Today the Washtenaw County Health Department (WCHD) put the undergraduate population of the University of Michigan in lock down in their dormitories. This was done over concerns about COVID-19, and means that they cannot leave their dormitories for the next 14 days other than for essential activities including classes that require in-person activity.
Among the activities curtailed were some student research projects being performed as supplemental activity or paid employment. In contrast, research as a requirement for credit courses or a thesis proposal is acceptable. Students are also allowed to go to intercollegiate athletic practices or to participate in outdoor exercise in groups of two or less.
This decision did not affect graduate students or medical students who are expected to continue to perform research and other activities.
Many are asking what prompted this decision, which although it was made by the County Health Department was supported in a statement by University President Schlissel and other University officers.
According to the WCHD, as of October 19, 2020, there had been only 4,229 confirmed cases of COVID-19 in all of Washtenaw County since the beginning of the pandemic; but despite the efforts of WCHD and U-M, there have been more than 1,000 confirmed COVID-19 cases in students at U-M since the start of the fall semester.
For perspective, in the middle of August, prior to move-in, U-M related cases were 2% of the total Washtenaw County cases. Today, U-M related cases are 61% of the total Washtenaw County cases.
Despite the fact that the number of cases in the University undergraduate population is below several national metrics for concern (1,000 positives in 24,000+ students, or <4.2%), and there was no rise in serious COVID-19 illness in this population (University Hospital has only 18 COVID-19 patients total), these actions were taken proactively. There also was no evidence that these student cases had triggered a surge in infections in other County residents. However, several issues caused the County to take this intervention.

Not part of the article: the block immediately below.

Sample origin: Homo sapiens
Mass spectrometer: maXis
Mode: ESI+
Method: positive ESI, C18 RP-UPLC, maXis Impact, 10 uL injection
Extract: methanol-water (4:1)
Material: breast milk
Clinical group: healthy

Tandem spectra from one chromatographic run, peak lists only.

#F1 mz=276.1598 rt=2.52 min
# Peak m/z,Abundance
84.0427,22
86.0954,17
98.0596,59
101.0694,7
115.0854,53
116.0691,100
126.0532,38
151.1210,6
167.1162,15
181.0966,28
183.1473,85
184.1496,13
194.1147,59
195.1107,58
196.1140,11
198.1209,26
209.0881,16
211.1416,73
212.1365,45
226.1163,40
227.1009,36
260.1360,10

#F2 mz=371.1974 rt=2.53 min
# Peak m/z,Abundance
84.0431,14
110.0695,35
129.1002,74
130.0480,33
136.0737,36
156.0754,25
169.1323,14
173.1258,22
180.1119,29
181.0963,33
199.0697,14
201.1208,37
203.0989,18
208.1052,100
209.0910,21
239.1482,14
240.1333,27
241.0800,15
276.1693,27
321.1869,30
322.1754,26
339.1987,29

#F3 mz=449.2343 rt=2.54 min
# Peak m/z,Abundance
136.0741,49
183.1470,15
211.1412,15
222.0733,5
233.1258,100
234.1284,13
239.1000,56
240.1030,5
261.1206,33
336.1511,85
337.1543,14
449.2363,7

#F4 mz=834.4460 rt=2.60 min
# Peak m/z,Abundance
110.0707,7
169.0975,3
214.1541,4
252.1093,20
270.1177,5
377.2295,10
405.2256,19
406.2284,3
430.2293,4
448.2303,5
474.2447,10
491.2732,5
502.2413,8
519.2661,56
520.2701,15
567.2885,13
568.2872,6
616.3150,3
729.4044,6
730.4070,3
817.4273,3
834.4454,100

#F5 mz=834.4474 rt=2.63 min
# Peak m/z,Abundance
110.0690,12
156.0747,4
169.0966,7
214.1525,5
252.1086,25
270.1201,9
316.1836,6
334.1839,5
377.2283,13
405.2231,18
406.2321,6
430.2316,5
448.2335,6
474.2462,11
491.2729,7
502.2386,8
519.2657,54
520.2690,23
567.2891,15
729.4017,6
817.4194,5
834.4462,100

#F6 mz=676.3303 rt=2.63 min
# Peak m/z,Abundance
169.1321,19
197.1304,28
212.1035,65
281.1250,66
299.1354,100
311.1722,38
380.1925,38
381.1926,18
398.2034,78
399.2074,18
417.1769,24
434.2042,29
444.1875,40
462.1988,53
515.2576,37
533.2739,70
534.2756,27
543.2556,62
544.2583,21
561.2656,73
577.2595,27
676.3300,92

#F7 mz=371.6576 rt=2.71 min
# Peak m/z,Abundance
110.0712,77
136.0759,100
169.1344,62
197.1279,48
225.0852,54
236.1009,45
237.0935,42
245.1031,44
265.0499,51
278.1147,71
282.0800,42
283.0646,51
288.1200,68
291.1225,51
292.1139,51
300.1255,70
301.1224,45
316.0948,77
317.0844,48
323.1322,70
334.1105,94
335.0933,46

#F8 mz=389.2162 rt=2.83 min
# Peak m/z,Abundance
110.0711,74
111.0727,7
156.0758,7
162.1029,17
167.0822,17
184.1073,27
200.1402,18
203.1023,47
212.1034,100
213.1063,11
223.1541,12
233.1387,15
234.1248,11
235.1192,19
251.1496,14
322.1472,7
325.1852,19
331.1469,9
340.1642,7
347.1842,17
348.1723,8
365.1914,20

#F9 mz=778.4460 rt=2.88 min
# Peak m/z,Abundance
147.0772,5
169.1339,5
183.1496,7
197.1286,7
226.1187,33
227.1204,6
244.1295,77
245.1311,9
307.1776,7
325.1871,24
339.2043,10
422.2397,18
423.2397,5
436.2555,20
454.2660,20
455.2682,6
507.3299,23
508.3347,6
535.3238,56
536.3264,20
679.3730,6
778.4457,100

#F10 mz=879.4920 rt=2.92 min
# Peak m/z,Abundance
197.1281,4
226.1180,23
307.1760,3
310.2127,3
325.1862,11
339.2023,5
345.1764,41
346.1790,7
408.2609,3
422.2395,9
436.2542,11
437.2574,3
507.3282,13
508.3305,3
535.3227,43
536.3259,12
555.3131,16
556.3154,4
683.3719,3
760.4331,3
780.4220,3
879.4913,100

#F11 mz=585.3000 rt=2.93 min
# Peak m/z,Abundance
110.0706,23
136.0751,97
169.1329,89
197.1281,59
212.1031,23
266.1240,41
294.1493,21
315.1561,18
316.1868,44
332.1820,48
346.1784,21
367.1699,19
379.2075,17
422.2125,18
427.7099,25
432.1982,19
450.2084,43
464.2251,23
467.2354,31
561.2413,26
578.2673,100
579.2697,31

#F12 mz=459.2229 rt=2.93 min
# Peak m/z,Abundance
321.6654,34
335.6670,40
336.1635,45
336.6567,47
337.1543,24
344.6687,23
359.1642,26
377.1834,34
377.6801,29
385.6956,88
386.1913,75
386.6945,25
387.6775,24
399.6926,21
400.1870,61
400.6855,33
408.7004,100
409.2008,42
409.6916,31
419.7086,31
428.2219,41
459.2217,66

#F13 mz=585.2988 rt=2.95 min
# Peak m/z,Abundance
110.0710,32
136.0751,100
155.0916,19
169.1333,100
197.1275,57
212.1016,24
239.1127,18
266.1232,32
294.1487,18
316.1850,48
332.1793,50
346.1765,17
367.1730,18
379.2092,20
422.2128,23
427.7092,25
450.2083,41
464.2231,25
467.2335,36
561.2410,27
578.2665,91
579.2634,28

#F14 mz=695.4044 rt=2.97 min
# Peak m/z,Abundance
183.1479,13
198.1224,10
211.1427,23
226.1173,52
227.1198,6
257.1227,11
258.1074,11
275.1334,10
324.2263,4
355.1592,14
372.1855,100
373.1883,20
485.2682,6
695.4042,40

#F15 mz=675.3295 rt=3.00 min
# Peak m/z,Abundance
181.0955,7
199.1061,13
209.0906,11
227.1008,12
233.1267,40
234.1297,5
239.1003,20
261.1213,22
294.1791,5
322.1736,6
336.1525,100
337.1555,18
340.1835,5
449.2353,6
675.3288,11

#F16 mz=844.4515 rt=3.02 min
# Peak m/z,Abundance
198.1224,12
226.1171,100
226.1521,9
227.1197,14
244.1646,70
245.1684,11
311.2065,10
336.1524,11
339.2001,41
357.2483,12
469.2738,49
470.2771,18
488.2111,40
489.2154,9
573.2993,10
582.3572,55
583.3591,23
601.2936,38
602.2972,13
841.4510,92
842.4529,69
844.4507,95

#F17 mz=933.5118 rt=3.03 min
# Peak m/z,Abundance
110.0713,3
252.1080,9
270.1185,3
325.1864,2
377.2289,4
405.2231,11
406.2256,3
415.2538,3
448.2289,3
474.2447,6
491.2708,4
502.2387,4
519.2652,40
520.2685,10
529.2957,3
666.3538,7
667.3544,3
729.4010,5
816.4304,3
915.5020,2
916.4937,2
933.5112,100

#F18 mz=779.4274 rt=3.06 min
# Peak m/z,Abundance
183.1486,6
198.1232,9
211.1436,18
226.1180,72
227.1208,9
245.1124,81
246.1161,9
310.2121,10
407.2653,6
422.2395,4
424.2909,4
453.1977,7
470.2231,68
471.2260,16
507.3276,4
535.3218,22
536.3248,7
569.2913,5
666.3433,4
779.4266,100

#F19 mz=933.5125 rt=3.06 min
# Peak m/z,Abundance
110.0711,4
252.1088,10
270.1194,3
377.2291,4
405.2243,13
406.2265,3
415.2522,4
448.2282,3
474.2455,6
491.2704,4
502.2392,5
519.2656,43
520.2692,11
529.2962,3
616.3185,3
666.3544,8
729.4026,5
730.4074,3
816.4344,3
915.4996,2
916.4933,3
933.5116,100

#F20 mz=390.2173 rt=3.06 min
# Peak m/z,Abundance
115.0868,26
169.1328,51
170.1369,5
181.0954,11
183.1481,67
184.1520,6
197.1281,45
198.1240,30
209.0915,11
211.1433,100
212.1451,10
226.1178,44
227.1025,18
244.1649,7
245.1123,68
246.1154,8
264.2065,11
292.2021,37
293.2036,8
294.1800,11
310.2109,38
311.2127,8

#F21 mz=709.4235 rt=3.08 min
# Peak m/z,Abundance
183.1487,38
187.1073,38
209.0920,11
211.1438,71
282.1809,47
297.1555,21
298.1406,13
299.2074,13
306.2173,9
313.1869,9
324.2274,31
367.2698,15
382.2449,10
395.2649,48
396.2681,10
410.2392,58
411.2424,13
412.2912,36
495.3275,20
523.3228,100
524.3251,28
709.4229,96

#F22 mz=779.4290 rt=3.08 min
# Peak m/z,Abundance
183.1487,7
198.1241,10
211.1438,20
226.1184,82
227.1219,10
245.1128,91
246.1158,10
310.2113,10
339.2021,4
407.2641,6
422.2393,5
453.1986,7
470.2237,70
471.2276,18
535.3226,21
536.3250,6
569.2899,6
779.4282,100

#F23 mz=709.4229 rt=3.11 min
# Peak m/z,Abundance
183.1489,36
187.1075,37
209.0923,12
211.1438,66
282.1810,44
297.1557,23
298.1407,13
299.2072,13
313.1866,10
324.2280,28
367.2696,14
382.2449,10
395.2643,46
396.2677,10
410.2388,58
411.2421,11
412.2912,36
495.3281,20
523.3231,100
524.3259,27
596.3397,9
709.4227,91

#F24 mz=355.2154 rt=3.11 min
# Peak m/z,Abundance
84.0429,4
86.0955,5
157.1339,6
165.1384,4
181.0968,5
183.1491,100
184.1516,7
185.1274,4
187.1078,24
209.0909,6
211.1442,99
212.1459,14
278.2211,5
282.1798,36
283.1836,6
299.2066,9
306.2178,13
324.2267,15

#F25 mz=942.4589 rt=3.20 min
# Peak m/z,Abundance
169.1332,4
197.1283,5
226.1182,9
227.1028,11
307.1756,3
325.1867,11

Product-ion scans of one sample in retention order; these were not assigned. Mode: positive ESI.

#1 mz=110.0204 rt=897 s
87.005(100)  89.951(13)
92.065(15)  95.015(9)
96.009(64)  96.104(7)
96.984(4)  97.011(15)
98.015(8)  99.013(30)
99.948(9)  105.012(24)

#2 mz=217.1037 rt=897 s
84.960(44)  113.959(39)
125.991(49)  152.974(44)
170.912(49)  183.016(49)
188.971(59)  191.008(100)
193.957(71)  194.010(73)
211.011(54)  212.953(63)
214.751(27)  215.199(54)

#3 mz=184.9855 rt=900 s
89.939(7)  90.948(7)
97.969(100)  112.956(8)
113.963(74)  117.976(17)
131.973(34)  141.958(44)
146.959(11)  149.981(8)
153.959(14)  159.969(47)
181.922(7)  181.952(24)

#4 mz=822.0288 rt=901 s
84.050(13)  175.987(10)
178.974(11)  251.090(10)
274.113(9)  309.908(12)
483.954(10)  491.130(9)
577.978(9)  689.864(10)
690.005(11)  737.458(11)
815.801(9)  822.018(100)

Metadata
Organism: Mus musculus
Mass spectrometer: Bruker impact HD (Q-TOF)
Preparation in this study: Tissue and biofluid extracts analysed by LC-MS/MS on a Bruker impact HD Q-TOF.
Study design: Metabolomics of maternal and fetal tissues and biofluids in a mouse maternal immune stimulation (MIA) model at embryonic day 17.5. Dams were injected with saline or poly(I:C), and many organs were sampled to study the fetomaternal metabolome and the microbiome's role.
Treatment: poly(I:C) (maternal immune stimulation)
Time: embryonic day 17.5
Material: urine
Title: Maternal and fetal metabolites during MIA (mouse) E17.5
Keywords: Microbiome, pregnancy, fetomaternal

Concerns were raised because student COVID-19 test positives were on the rise, the student isolation dorms were filling up, and outbreaks in two dorms had required the need for social distancing. Many of the outbreaks appear to be due to parties and other social activities. Students had also not volunteered for random COVID-19 screening as readily as the University had hoped.
Maybe the most concerning issue was that the first football game is this coming Saturday with the next game on Halloween the following Saturday. These are traditional party opportunities and posed fears of larger outbreaks.
Interestingly, there are two relatively unique aspects of this order. First, WCHD says that students who live in U-M housing may only return to their permanent address if they follow U-M testing and checkout procedures (which have not yet been defined) to lower the risk that they might carry disease home with them.
If students living in Michigan Housing or having dining plans return to their permanent residence, the University is working out details to provide prorated room and board refunds or credits. The University also says these refunds will be subject to potential financial aid implications that will need to be reviewed on a case-by-case basis.
Importantly, once a student returns home, for safety reasons, they will not be allowed to return to campus.
Additionally, the WCHD also provides several metrics where the Order may be extended beyond November 3, 2020 and result in more restrictive measures being placed on students.
Those of us living in Washtenaw County appreciate the diligence of the WCHD in monitoring this situation. I am personally disappointed for the undergraduate student body which had, for the most part, conducted itself well in this unusual situation. Not surprisingly, I think many faculty may be left with some confusion about the complex and potentially inequitable interventions, and their impact on the University’s educational process.